Originally published by 2 Minute Medicine® (view original article). Reused on AccessMedicine with permission.

1. For patients with idiopathic pulmonary fibrosis (IPF), there was no difference in pulmonary function and efficacy between patients on low-dose pirfenidone compared to standard dose.

2. Patients on low-dose pirfenidone were more likely to be older than those on standard dose, and were also more likely to report experiencing gastrointestinal and skin side effects.

Evidence Rating Level: 2 (Good)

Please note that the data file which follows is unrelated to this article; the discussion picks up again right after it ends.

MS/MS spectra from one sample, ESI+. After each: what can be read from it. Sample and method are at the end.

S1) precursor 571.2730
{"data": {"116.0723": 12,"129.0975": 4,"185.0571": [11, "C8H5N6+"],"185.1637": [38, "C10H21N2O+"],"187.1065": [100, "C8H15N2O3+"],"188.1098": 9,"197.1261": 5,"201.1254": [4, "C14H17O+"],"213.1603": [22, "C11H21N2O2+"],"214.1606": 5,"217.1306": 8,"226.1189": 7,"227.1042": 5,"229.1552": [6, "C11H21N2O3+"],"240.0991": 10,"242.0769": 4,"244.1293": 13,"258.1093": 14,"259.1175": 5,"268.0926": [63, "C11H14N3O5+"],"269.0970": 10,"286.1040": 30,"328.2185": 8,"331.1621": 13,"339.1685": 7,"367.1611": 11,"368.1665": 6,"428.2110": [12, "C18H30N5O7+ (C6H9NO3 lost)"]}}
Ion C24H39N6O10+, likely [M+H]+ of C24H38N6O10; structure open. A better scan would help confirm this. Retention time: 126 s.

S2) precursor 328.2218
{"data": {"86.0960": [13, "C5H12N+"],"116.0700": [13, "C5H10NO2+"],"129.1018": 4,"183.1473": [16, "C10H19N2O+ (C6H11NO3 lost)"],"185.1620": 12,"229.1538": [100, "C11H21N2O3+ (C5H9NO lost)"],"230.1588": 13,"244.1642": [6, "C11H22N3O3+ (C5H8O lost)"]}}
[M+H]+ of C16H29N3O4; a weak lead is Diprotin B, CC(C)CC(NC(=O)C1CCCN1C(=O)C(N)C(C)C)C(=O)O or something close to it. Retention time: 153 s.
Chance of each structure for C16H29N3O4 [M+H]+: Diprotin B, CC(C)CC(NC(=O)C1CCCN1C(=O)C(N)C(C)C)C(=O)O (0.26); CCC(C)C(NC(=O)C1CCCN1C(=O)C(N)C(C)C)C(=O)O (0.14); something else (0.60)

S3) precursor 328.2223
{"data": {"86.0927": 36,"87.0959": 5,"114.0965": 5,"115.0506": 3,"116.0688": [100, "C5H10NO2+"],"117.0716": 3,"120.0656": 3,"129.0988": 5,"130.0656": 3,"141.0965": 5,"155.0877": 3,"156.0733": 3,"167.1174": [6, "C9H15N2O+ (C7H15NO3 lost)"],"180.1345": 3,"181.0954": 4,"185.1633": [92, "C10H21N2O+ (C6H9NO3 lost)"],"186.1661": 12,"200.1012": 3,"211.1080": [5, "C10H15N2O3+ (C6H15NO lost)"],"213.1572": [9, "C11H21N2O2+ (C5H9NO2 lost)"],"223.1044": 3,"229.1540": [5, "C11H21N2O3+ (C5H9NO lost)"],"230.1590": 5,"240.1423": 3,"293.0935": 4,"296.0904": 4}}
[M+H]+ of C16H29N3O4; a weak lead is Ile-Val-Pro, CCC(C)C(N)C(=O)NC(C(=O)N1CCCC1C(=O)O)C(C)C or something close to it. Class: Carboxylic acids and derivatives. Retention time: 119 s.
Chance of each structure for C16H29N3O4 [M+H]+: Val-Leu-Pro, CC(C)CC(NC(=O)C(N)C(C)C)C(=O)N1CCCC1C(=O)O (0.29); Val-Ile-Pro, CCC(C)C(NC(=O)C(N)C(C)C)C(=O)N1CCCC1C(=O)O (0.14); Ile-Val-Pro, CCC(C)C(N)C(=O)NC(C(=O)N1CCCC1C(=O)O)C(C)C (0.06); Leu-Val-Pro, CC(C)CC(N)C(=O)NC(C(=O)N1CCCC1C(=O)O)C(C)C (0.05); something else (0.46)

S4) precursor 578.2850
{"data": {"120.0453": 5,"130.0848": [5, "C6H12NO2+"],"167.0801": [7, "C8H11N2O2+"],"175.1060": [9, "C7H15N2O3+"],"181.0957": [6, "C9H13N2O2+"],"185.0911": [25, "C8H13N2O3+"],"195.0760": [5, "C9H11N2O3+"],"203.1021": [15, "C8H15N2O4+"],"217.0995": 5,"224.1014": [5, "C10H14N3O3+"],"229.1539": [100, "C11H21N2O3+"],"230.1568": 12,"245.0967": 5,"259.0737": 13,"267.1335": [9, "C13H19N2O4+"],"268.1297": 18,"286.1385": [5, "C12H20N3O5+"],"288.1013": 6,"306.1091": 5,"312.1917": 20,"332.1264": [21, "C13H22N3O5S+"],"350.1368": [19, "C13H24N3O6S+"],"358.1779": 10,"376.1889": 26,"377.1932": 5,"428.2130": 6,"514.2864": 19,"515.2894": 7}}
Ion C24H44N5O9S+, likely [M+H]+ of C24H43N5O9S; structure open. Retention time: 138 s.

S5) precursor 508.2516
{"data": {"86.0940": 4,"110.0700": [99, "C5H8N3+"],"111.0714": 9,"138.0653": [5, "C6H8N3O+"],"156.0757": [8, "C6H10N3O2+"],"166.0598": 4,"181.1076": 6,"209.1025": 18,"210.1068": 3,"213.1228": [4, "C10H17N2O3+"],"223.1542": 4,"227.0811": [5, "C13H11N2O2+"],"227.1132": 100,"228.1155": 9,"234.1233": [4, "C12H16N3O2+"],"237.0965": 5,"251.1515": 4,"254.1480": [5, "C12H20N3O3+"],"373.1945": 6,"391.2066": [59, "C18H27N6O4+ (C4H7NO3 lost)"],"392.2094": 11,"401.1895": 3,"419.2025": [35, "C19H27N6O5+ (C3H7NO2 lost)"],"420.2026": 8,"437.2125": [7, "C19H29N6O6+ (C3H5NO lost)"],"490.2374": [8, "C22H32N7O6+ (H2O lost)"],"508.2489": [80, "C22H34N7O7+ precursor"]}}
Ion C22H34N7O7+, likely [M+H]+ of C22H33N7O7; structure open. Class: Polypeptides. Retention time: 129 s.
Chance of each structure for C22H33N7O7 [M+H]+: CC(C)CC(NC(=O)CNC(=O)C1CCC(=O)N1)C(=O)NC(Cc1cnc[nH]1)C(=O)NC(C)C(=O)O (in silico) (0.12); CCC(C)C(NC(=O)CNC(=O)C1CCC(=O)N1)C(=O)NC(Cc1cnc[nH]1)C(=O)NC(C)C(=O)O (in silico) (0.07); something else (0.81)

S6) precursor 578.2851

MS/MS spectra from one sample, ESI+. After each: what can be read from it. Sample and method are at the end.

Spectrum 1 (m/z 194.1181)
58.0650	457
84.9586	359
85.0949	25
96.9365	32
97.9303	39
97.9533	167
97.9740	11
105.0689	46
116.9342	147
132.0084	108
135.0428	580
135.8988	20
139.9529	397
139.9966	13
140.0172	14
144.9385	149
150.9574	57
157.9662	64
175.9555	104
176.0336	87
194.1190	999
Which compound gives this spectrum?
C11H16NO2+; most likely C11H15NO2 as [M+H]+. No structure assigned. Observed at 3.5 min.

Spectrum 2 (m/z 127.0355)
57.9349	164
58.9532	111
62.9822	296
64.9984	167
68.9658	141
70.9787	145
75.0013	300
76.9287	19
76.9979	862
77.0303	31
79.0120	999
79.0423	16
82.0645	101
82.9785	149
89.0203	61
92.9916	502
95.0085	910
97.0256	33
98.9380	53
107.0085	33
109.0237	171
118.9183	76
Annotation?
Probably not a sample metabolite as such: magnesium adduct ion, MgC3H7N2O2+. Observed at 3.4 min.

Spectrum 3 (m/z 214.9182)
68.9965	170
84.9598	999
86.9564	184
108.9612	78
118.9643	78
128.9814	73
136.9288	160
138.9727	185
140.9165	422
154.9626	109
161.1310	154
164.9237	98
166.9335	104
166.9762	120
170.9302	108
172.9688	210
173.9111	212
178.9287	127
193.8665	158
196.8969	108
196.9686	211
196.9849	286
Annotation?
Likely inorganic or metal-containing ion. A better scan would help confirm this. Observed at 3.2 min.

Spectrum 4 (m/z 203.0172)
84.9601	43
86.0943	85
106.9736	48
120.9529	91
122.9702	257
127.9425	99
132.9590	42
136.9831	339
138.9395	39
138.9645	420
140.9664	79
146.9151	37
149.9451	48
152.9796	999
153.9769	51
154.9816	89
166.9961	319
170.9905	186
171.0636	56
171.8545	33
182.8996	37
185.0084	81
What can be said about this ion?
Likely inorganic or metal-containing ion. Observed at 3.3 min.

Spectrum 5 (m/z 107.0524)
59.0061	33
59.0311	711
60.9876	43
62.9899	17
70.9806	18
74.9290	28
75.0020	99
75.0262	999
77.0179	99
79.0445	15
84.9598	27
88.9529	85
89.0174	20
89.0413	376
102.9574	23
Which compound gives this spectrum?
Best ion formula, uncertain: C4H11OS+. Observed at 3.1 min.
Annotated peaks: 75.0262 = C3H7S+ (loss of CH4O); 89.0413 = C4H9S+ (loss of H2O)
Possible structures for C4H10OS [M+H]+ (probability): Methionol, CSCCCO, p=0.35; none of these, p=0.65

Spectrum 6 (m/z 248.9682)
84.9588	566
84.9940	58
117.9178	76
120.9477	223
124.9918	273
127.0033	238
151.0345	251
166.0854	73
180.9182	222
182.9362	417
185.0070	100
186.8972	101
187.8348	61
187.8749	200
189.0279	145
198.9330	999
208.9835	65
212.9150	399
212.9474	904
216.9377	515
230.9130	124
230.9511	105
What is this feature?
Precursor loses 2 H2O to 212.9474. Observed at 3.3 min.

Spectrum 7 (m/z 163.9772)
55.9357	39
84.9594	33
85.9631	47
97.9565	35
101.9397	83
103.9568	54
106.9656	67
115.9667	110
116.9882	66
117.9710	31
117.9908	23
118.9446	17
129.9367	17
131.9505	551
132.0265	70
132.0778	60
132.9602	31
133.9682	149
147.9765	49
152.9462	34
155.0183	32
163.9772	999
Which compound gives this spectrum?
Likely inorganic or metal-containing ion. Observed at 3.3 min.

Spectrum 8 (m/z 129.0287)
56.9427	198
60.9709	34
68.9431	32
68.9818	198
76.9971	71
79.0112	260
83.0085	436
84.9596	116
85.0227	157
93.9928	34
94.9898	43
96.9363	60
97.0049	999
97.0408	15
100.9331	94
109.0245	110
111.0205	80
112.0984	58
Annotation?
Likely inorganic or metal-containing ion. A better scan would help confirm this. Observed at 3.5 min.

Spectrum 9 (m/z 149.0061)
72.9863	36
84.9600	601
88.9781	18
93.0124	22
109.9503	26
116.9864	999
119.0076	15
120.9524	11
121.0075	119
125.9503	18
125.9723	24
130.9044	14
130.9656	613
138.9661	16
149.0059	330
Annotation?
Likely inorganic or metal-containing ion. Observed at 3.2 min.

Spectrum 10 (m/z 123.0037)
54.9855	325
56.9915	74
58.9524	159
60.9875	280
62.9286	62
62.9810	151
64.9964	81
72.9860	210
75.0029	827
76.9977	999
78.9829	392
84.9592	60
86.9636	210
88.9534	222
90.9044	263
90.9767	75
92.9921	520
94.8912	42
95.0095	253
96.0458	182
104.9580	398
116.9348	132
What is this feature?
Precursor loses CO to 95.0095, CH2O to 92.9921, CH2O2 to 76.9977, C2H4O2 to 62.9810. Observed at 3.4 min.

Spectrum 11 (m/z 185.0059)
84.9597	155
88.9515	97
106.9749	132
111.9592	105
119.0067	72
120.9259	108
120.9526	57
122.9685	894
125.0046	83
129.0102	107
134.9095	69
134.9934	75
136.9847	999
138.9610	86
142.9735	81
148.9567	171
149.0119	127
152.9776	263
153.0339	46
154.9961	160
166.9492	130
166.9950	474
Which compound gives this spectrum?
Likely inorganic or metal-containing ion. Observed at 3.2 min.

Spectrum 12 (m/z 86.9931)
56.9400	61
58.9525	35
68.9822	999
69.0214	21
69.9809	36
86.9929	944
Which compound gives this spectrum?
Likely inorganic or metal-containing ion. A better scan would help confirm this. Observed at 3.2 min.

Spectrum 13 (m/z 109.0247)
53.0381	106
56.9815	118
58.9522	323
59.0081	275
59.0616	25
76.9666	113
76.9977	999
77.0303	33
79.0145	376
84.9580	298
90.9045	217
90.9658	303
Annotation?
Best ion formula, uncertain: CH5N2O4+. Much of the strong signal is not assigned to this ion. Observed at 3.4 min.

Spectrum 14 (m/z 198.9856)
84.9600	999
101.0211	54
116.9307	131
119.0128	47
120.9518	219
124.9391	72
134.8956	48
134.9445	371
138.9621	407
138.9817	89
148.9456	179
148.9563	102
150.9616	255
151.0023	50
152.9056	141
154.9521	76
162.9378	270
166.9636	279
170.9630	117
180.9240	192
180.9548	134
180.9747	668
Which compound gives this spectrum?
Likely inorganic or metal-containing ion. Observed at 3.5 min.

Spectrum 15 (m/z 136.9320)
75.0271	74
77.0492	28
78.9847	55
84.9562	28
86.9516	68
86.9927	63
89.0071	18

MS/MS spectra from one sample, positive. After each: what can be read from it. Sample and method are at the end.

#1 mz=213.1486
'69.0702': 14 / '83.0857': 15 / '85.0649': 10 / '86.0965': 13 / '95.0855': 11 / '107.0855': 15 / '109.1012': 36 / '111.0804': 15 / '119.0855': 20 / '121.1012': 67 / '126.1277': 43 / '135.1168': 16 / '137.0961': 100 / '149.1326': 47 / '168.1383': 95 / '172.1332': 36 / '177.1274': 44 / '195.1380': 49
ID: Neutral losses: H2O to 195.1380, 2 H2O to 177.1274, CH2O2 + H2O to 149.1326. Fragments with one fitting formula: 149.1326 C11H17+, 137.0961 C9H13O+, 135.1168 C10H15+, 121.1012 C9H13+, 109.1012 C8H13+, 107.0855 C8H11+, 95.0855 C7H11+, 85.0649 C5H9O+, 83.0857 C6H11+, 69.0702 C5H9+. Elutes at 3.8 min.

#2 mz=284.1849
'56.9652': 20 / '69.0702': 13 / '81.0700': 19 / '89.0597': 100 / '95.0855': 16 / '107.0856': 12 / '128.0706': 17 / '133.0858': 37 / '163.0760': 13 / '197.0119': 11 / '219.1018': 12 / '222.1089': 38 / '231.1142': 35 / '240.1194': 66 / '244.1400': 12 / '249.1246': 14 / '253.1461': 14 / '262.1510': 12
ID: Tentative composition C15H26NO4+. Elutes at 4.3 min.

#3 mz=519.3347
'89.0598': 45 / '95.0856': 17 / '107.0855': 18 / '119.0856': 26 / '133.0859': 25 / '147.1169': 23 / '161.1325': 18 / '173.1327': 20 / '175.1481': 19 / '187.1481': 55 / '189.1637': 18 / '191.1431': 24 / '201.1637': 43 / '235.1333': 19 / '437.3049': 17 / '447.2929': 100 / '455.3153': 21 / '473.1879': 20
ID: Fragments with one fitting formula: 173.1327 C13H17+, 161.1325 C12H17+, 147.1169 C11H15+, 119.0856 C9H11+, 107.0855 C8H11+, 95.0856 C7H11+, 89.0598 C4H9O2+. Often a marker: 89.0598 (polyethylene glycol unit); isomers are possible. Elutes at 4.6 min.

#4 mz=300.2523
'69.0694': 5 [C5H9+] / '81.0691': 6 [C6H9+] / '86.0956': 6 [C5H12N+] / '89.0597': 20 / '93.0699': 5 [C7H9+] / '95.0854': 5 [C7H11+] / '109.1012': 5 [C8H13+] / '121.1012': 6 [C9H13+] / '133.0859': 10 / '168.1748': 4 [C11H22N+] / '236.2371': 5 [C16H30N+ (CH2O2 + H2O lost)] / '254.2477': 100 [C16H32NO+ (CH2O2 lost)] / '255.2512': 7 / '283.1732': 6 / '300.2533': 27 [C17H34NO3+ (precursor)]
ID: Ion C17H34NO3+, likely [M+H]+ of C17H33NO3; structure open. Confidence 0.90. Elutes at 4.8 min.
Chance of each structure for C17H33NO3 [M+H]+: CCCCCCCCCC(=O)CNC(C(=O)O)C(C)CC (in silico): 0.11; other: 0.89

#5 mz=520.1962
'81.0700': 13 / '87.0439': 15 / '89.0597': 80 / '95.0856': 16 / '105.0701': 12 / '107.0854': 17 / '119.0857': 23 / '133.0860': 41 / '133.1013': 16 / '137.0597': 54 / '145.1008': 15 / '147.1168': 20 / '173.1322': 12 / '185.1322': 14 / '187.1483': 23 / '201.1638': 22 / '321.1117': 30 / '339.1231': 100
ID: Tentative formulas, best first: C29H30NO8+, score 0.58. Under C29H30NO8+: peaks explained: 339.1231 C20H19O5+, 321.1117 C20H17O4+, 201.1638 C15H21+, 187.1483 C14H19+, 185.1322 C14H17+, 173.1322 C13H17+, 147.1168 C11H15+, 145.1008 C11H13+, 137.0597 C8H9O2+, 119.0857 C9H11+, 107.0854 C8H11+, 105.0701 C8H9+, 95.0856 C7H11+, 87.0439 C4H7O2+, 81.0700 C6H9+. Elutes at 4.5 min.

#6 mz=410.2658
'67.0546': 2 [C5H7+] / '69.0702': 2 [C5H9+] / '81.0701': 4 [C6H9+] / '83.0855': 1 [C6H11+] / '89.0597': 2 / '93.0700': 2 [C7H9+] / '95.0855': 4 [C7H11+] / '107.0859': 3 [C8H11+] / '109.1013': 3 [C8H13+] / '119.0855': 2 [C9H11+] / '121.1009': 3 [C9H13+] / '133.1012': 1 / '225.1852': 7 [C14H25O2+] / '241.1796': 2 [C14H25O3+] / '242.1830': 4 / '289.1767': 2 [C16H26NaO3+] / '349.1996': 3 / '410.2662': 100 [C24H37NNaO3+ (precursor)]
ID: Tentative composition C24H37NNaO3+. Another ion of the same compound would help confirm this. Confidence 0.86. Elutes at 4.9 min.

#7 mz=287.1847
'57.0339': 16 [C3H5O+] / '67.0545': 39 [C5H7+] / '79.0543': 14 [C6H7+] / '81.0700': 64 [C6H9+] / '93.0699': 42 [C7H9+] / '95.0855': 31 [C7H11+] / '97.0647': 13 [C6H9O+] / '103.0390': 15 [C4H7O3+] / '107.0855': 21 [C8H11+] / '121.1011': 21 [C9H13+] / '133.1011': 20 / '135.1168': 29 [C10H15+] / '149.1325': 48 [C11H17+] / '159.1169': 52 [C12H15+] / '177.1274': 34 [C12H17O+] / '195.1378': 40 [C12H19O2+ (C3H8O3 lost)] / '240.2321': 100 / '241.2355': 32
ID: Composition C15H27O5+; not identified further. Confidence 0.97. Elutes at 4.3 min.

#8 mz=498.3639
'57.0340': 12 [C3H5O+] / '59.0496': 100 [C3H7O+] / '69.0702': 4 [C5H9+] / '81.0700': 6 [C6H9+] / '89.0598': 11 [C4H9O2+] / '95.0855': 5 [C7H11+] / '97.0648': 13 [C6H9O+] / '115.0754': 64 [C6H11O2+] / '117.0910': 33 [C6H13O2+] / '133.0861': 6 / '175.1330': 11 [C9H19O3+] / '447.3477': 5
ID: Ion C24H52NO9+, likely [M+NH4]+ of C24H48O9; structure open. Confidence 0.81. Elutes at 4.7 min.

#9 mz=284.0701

Idiopathic pulmonary fibrosis (IPF) is a progressive interstitial lung disease with a median survival of 3-5 years. While the antifibrotic drug pirfenidone is known to decrease decline of lung function in IPF patients, it is also associated with adverse gastrointestinal and skin-related events. Although some studies suggest low-dose pirfenidone is non-inferior to standard dosing, the burden of adverse side effects in low-dose pirfenidone is not well-known. Therefore, this single-centre study based in South Korea aimed to elucidate the factors associated with pirfenidone dose reduction. The study population consisted of IPF patients treated with pirfenidone, with 1 or more follow-up visits that assessed for adverse side effects. In this study, a standard dose was considered 1800 mg/day, whereas low-dose was less than 1800 mg/day. In total, there were 156 patients included, with a mean age of 69.7 years, and a median (IQR) follow-up of 243 (84-385) days. The study found that those taking low-dose pirfenidone were more likely older (71.0 years vs 67.4 years, p = 0.016), less likely to be ever-smokers (80.8% vs 96.4%, p = 0.008), and more likely to have a lower BMI (24.1 kg/m2 vs 25.7 kg/m2, p = 0.027). There were no differences in pulmonary fit test results, exercise capacity, or rates of pulmonary hypertension between the standard and low-dose groups, though more patients on standard dosing had emphysema (p = 0.048). After adjusting for sex, BMI, smoking status, and emphysema, older age was associated with reduction of pirfenidone dose (OR 1.066, p = 0.016). In addition, there were higher rates of some adverse events reported in the low-dose compared to the standard dose group, including anorexia (20.5% vs 3.5%, p = 0.004), urticaria (24.7% vs 10.5%, p = 0.039), and generalized weakness (9.6% vs 0.0%, p = 0.018). More broadly, the low-dose group experienced higher rates of gastrointestinal side effects (p < 0.01) and skin side effects (p = 0.020) than the standard group. Overall, this study demonstrated that older patients were more likely to be on low-dose pirfenidone, and that individuals in the low-dose group were more likely to experience side effects, though there were no differences in pulmonary function and efficacy of pirfenidone between the groups.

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